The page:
Topic: Accuracy in Media
Journalist I.F. Stone died 20 years ago, yet Accuracy in Media's Cliff Kincaid still feels the need to attack him.
Kincaid is doing this in a convoluted way, by bashing liberal blogger Glenn Greenwald for accepting an "Izzy Award" for his independent journalism. Kincaid wrote Greenwald, stating that "I am preparing a story about Stone and would like your comments and about receiving an award named for a Soviet agent. Are you considering disavowing or giving back the award?"
Greenwald wrote back; in his May 4 AIM column, Kincaid made sure to highlight the insults ("Don't you have Barack Obama's birth certificate to hunt down and Hillary Clinton's sex life to sniff around in?") but obscured what Greenwald wrote about Stone by paraphrasing: "Rather than directly dispute the evidence of Stone's service to the Soviet Union, Greenwald cited some alleged anti-Soviet statements once made by Stone, when he apparently had a falling out with the Communist dictatorship, as well as an article from the Columbia Journalism Review."
Kincaid curiously refused to directly quote what Greenwald actually wrote about accusations of Stone being a Soviet agent:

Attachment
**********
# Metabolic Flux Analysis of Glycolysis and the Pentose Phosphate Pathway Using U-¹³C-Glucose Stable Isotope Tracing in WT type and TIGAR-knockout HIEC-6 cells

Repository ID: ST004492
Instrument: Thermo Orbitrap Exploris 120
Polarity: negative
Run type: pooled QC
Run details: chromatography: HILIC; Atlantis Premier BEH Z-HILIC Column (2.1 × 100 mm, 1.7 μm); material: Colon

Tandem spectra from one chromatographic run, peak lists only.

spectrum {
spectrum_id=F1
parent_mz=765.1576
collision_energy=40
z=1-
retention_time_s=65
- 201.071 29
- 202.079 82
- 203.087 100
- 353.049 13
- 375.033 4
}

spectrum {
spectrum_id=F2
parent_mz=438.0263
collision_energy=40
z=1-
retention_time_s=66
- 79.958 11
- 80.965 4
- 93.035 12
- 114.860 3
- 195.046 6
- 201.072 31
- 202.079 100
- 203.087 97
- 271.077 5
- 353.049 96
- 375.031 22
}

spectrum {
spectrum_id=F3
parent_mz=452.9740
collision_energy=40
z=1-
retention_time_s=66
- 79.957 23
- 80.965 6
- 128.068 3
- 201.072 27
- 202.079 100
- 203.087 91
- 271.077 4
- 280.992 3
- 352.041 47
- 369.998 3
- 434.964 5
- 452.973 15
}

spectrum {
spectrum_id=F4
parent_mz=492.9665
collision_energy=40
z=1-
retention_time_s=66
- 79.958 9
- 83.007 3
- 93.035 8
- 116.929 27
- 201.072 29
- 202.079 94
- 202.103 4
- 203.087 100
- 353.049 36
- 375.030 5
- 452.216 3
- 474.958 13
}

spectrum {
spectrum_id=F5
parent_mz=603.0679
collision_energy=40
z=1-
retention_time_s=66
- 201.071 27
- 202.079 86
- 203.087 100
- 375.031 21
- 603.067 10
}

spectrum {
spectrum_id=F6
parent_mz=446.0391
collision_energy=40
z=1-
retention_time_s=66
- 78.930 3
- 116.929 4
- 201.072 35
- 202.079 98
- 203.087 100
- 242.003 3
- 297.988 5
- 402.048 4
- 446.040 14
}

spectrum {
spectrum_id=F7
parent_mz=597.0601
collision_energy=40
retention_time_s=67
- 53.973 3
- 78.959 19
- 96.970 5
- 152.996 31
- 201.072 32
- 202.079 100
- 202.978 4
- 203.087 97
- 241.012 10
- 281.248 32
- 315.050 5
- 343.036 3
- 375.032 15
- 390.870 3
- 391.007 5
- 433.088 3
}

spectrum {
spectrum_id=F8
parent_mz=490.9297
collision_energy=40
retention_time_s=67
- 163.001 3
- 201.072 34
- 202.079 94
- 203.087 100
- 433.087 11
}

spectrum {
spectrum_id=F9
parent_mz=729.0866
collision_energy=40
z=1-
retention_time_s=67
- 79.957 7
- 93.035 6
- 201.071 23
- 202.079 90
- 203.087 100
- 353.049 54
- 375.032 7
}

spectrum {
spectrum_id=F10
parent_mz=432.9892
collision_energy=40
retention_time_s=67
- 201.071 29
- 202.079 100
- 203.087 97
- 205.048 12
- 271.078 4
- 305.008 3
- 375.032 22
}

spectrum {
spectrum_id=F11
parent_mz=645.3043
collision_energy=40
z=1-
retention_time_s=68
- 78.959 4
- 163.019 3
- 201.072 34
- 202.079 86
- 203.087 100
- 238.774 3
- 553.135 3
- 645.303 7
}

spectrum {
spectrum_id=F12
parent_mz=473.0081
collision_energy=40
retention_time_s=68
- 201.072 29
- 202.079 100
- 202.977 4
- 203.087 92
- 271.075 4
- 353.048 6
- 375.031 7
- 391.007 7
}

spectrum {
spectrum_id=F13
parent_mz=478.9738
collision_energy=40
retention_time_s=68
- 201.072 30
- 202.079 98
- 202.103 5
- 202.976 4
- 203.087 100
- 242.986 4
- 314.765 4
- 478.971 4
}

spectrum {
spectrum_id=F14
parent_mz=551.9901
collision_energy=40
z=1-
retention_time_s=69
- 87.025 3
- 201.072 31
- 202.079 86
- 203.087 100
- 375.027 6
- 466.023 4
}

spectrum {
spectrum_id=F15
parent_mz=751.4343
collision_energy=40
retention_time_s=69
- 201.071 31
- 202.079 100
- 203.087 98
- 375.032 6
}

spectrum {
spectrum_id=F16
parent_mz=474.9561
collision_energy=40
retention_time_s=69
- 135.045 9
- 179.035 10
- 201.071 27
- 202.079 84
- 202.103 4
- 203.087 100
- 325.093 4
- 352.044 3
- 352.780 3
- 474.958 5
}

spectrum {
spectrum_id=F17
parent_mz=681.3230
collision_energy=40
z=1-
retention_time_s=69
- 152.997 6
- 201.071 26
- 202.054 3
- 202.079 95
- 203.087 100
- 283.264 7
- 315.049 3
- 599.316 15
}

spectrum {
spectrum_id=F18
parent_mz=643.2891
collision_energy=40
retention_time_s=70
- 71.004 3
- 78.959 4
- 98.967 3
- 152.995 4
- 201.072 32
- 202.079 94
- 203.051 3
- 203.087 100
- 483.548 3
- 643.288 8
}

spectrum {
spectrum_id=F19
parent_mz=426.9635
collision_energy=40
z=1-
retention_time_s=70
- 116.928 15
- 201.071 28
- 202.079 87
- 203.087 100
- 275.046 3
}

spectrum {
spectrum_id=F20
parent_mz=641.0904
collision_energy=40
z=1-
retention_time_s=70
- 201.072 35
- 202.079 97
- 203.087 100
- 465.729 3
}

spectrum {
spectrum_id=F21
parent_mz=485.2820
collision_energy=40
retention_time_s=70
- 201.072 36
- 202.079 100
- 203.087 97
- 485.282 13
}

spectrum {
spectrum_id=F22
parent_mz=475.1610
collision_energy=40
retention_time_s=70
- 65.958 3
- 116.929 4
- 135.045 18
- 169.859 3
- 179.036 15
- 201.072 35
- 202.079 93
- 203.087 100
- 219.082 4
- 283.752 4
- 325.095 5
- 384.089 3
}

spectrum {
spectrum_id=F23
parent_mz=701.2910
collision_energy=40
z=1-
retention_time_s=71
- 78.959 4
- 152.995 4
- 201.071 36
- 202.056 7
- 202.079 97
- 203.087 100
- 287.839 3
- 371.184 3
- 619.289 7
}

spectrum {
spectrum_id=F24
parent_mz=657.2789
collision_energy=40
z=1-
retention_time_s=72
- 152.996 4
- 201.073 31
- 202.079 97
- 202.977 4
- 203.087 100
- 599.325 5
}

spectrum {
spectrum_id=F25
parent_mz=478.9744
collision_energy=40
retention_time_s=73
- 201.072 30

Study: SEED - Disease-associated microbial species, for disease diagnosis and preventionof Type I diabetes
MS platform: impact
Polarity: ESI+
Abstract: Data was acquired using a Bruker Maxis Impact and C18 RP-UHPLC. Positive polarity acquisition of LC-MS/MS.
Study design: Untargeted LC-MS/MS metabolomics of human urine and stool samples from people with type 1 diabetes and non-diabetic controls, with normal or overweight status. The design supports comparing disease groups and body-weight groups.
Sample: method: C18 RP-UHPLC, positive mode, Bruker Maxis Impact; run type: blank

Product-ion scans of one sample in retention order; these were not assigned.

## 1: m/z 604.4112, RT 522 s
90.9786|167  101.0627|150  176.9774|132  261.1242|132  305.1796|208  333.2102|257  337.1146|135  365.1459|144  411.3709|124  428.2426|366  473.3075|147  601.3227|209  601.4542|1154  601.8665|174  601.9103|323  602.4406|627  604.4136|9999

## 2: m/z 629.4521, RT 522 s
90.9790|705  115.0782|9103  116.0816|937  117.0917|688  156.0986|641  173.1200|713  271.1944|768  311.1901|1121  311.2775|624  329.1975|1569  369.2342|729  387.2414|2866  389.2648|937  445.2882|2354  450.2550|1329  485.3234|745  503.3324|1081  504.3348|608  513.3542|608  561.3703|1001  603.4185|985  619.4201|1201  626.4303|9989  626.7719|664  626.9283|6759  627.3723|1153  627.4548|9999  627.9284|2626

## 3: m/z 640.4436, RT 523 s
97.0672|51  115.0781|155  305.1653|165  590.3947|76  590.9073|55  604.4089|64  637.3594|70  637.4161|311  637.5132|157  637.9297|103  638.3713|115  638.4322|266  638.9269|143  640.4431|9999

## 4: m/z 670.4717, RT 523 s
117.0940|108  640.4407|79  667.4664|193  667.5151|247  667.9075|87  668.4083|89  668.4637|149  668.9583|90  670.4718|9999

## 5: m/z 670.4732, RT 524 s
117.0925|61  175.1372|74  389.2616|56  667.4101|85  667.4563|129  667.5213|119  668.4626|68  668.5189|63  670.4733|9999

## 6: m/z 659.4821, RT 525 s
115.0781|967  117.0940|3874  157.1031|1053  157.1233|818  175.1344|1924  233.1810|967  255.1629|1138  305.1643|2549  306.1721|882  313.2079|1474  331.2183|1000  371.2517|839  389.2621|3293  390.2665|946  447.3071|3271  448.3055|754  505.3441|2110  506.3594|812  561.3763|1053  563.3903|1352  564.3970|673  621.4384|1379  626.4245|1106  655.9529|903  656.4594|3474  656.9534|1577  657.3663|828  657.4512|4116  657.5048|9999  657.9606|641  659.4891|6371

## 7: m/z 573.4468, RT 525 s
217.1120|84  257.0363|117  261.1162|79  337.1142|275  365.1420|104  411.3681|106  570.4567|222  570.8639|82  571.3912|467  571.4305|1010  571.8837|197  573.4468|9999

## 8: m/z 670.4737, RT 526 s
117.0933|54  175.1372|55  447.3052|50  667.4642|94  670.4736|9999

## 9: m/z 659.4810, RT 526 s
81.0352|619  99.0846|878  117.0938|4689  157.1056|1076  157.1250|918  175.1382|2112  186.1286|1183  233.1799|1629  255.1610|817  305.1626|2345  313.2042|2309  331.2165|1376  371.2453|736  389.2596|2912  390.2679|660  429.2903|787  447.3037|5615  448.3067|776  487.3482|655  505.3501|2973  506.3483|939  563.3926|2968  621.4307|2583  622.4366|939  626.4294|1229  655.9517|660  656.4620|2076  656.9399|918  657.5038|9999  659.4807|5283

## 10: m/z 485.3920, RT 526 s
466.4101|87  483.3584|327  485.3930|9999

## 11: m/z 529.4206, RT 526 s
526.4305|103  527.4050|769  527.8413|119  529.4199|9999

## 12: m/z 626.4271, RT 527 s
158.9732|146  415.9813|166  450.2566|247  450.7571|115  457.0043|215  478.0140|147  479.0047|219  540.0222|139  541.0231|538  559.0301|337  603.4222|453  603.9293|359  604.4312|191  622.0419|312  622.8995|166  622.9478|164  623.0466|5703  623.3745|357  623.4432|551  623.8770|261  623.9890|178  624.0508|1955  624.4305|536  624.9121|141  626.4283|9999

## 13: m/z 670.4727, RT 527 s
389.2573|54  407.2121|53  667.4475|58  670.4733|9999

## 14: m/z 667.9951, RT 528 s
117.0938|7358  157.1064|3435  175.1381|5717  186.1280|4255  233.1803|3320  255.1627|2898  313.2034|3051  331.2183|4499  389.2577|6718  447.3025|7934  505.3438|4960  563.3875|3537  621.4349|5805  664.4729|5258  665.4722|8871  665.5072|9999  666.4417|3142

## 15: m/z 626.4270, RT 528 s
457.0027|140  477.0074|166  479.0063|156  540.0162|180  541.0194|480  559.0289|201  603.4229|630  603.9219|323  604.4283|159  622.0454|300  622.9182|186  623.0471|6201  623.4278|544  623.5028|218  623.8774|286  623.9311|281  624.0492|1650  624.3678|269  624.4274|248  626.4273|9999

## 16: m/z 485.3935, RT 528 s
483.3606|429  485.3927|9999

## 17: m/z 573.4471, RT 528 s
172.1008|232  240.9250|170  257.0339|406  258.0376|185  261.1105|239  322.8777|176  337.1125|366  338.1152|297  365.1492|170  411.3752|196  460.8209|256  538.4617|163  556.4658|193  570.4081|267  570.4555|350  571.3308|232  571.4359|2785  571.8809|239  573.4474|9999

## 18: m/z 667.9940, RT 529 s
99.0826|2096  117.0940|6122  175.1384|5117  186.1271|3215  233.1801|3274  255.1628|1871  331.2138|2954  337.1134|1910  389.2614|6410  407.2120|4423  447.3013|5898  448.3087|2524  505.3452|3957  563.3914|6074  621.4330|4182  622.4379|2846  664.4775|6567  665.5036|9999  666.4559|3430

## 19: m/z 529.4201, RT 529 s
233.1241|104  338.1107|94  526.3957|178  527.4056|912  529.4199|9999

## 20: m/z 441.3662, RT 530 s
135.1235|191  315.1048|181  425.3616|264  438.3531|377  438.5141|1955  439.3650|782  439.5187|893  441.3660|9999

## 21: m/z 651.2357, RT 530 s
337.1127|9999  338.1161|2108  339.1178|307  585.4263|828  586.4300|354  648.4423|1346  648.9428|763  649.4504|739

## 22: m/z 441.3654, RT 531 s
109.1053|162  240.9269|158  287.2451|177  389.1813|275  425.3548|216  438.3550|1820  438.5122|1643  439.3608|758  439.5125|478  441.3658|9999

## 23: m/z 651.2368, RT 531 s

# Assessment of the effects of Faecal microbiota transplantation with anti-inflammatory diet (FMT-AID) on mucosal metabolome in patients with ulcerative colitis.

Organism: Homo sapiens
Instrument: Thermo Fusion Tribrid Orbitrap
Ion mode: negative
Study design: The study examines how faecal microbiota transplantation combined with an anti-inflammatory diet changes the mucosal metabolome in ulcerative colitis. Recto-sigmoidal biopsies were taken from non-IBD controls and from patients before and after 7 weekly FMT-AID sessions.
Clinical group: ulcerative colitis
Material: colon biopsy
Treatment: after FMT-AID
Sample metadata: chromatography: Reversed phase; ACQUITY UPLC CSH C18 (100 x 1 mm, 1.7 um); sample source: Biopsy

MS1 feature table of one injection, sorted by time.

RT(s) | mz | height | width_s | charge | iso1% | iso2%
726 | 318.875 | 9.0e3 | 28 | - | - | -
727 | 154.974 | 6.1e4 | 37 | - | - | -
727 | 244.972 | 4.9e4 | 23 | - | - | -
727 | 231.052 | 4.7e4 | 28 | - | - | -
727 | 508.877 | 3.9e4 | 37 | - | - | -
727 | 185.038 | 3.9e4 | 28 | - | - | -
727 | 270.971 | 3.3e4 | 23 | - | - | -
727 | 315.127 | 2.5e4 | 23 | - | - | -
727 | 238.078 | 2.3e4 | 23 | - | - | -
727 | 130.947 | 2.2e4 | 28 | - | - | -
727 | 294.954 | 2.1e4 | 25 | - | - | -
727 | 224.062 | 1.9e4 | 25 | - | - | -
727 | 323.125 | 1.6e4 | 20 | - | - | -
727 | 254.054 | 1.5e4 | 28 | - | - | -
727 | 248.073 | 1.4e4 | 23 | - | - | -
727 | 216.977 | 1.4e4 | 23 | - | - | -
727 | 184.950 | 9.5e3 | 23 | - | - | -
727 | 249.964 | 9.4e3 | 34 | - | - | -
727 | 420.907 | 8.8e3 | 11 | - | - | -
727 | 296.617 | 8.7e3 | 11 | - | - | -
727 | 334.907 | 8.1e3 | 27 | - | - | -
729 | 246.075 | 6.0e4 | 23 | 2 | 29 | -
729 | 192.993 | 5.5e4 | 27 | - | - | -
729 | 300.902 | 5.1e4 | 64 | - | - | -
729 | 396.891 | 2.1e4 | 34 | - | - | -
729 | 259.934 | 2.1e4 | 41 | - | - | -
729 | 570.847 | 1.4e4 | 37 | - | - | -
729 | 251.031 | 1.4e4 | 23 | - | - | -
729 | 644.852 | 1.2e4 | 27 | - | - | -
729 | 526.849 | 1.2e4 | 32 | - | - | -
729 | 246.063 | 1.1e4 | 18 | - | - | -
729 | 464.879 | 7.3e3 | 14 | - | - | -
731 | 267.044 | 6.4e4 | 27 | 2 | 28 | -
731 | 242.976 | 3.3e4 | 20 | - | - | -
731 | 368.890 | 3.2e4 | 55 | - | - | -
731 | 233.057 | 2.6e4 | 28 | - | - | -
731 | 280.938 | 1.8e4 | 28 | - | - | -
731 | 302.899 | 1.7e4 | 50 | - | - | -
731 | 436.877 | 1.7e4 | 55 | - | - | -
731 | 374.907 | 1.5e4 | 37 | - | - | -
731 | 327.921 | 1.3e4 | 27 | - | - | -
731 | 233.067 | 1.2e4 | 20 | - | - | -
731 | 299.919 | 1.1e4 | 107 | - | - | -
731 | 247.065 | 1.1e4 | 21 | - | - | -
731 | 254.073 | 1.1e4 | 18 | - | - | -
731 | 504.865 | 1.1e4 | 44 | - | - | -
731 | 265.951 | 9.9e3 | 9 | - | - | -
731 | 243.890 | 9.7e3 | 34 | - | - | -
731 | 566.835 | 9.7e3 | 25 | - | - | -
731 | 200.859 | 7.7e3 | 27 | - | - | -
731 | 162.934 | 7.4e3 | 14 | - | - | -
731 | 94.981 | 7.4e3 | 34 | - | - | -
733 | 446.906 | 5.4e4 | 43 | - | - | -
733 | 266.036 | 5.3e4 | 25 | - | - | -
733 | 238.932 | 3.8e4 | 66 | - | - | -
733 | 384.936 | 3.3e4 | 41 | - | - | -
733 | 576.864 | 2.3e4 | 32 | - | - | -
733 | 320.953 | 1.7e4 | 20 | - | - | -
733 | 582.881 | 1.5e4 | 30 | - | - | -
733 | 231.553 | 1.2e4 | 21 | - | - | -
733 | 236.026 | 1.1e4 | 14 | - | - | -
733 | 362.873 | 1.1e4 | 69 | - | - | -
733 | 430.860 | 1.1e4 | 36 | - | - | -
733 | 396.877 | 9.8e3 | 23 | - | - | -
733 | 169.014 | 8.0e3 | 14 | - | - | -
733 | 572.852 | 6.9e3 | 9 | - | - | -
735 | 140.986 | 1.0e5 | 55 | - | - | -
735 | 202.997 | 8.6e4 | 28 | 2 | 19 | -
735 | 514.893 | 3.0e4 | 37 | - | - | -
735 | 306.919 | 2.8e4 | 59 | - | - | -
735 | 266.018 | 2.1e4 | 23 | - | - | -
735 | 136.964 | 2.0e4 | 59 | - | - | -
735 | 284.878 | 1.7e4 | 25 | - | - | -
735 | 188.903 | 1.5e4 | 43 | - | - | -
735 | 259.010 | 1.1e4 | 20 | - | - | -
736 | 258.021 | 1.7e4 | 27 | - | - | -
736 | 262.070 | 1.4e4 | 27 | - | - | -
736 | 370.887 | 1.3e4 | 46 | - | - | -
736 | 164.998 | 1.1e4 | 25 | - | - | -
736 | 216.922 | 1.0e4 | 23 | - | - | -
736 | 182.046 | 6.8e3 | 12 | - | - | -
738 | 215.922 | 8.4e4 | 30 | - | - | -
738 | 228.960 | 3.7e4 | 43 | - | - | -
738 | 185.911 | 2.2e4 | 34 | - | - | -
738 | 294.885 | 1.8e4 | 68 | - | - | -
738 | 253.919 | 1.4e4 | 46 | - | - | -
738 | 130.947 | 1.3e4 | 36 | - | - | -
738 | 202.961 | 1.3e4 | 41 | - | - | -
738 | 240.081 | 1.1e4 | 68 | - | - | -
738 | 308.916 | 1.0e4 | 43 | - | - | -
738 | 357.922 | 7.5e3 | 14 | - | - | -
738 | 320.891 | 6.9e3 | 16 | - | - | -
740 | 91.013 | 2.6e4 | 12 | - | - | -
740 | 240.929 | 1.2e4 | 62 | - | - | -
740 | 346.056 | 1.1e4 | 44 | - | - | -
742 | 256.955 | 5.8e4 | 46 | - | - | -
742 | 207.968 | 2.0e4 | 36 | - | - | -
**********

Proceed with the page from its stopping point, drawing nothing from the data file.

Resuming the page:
There is much dispute about what Stone thought in the 1940s and early 1950s, but what is not in dispute is that in one of his earliest newsletters, he wrote: "Whatever the consequences, I have to say what I really feel after seeing the Soviet Union and carefully studying the statements of its leading officials, this is not a good society and it is not led by honest men" and "nothing has happened in Russia to justify cooperation abroad between the independent left and the Communists." Those anti-Soviet statements resulted in the loss of numerous previous supporters, a courageous stance that dishonest propaganda rags like Commentary would never take.
A publication with some actual credibility, Columbia Journalism Review, conducted a comprehensive review of the evidence and thoroughly debunked these falsehoods.
By failing to directly quote Greenwald, Kincaid is doing what he accused Greenwald of -- refusing to directly address his evidence. Kincaid goes on to suggest that Stone was an active Soviet agent for many years.
The truth is somewhere in the middle. Kincaid touts a new Commentary magazine article as containing "additional evidence of Stone's work as a Soviet agent." But the article defines it very narrowly, debunking Kincaid's suggestion:
The documentary record shows that I.F. Stone consciously cooperated with Soviet intelligence from 1936 through 1938. An effort was made by Soviet intelligence to reestablish that relationship in 1944-45; we do not know whether that effort succeeded.
To put it plainly, from 1936 to 1939 I.F. Stone was a Soviet spy.
Kincaid makes no mention of the apparent fact that Stone's alleged work for the Soviets was limited to a relatively brief period of a few years. Nor does he acknowledge Stone's rejection of the Soviet system.